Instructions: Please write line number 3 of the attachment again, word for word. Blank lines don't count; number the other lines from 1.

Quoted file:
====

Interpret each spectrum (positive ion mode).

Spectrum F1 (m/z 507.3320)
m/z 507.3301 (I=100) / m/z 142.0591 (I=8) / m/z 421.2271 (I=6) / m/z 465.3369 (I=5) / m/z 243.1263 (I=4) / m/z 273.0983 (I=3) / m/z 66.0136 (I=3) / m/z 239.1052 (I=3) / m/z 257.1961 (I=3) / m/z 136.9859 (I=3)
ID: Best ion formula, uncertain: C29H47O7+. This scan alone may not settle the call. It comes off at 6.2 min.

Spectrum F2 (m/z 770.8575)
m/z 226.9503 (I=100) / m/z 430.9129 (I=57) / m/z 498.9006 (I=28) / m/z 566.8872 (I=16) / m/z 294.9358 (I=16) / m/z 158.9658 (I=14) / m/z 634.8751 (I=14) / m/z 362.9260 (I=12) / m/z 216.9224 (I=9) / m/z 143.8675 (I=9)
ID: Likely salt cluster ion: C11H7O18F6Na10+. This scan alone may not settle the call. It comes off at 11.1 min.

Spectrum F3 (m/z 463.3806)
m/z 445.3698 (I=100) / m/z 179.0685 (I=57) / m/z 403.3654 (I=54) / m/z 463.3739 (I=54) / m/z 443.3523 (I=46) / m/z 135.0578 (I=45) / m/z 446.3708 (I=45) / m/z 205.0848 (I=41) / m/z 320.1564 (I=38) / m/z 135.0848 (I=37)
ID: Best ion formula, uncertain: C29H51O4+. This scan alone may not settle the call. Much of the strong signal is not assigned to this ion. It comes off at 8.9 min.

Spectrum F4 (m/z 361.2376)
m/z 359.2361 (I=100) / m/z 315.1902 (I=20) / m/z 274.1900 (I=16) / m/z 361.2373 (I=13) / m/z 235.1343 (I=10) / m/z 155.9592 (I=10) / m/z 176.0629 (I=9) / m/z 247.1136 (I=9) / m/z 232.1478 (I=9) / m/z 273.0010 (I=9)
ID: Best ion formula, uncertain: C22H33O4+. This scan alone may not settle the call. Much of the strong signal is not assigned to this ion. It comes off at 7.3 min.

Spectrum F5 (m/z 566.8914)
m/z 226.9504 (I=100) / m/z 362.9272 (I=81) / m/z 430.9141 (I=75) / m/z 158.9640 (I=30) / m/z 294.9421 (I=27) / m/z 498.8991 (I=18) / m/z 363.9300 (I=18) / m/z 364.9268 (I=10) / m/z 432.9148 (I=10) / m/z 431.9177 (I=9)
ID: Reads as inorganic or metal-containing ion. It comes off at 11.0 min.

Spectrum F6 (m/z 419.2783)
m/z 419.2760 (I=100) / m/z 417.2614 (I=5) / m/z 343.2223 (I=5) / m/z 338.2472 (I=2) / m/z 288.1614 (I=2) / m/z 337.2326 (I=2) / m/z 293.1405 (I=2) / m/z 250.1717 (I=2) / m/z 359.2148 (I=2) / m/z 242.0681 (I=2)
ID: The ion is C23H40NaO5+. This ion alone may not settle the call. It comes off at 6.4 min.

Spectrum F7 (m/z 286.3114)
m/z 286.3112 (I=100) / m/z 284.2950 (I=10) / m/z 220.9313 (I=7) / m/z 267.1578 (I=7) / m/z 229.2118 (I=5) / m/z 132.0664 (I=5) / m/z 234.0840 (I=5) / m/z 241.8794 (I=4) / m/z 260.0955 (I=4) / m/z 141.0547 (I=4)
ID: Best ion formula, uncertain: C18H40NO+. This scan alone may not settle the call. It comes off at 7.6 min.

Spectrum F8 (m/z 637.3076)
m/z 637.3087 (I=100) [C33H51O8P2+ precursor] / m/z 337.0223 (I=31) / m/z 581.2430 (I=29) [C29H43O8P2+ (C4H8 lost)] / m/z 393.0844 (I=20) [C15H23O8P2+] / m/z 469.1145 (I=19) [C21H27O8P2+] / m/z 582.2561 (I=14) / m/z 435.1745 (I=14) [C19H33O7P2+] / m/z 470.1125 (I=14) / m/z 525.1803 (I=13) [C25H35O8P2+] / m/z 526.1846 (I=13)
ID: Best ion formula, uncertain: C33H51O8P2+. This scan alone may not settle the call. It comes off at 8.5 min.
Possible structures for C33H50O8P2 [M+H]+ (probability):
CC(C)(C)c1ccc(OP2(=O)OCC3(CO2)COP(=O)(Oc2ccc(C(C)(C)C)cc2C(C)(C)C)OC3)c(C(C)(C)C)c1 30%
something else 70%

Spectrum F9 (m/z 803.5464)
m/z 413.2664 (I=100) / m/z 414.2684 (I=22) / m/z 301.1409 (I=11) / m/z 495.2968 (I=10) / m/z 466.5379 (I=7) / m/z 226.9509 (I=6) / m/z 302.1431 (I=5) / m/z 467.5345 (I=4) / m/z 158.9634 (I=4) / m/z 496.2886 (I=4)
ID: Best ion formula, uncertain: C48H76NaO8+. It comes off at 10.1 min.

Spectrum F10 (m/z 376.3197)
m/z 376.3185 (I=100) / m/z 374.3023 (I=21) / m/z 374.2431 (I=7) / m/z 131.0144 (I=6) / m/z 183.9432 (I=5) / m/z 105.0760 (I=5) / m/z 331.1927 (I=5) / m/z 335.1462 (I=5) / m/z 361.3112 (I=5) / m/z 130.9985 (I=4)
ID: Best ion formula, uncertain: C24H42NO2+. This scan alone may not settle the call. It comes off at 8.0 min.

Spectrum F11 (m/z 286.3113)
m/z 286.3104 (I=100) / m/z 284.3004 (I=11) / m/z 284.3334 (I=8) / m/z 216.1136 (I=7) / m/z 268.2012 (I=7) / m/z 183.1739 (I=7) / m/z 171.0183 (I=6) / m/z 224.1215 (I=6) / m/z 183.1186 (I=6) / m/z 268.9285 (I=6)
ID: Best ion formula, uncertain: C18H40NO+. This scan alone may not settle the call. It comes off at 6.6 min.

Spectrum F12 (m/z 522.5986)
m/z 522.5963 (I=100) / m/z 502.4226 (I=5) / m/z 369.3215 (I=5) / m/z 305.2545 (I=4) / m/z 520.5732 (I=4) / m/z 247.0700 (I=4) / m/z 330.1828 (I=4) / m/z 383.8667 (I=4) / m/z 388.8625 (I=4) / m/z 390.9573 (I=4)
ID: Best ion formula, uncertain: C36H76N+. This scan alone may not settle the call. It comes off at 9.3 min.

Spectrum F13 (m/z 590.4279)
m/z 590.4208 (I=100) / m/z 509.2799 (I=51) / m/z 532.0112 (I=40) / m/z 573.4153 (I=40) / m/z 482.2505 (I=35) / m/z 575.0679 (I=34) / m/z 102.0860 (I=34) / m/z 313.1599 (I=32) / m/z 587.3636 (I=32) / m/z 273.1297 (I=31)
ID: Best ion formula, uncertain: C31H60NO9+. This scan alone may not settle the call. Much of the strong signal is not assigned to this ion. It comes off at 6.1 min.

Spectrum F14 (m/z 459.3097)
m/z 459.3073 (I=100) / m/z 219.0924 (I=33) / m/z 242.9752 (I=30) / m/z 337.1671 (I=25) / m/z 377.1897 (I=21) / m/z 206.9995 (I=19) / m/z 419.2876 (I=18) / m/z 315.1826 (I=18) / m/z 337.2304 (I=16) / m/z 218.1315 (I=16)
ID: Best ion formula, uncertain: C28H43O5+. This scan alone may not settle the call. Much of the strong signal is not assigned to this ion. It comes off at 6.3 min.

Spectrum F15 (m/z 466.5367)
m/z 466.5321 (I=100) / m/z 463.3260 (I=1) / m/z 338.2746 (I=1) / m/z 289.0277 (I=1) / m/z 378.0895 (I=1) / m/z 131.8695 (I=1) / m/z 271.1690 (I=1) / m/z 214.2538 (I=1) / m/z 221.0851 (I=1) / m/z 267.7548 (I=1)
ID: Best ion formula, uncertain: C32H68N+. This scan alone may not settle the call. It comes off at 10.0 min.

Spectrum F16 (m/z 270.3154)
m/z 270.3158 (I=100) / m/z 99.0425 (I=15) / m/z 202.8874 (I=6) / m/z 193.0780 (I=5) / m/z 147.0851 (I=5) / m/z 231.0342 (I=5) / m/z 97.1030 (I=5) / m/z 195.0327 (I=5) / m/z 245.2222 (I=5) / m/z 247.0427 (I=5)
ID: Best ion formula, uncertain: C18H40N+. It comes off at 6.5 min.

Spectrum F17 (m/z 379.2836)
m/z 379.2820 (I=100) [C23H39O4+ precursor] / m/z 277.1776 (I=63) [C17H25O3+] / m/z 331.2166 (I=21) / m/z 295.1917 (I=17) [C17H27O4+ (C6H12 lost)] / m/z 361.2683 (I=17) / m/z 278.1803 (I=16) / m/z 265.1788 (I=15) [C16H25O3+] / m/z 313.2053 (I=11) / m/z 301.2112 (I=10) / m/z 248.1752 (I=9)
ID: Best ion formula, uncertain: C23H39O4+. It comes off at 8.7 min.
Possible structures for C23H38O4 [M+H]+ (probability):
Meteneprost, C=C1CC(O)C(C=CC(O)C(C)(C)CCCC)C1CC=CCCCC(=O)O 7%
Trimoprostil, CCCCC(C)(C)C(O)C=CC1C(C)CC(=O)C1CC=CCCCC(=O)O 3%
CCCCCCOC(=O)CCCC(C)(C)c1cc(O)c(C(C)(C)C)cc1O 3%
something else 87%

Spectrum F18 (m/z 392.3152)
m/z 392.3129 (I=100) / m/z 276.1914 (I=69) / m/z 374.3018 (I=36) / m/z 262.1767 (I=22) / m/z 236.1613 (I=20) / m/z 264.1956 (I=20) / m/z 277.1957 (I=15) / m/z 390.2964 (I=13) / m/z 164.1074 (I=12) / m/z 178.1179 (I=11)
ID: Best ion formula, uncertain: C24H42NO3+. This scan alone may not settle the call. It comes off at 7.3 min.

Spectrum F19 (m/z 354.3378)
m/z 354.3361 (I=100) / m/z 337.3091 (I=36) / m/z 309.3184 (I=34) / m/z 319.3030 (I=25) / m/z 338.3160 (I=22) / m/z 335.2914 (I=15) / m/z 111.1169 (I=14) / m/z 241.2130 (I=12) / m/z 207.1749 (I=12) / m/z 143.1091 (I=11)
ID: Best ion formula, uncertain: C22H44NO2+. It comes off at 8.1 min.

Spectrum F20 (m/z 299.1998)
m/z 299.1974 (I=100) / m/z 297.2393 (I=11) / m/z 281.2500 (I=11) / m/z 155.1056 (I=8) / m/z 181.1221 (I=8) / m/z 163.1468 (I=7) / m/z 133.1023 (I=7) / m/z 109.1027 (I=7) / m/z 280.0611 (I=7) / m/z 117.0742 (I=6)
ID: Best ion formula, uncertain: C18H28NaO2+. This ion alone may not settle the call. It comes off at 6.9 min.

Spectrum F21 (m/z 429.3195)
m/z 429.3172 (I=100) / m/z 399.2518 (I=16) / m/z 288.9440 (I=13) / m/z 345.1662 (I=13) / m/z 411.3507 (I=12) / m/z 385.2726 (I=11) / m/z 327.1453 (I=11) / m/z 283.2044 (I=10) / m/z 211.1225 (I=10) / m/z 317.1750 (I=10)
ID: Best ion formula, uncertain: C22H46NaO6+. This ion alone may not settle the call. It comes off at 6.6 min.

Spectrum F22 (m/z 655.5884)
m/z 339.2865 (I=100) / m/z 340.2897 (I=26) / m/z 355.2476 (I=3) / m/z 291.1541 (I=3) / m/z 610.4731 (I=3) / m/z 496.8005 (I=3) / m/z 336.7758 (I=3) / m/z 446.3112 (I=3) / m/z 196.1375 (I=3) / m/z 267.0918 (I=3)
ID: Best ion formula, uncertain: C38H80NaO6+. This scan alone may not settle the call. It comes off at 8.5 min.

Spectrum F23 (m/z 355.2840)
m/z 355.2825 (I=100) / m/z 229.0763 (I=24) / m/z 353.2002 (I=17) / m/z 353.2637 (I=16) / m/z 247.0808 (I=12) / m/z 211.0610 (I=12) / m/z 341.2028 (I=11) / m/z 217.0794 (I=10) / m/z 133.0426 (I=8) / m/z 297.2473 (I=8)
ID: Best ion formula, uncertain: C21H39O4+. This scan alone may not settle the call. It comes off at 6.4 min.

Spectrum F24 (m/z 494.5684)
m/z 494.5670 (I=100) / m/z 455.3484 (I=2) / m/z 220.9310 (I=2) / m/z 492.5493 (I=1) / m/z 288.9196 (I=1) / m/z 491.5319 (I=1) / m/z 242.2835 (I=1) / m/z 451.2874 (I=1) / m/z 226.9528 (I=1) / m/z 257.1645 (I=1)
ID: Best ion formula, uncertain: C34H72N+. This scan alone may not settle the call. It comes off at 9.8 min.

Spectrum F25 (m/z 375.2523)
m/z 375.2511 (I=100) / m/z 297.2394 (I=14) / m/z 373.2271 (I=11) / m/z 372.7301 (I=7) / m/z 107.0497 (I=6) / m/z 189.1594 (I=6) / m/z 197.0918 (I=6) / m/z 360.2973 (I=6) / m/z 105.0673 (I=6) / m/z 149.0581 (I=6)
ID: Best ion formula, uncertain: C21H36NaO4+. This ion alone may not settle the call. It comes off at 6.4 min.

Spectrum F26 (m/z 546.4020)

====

m/z 507.3301 (I=100) / m/z 142.0591 (I=8) / m/z 421.2271 (I=6) / m/z 465.3369 (I=5) / m/z 243.1263 (I=4) / m/z 273.0983 (I=3) / m/z 66.0136 (I=3) / m/z 239.1052 (I=3) / m/z 257.1961 (I=3) / m/z 136.9859 (I=3)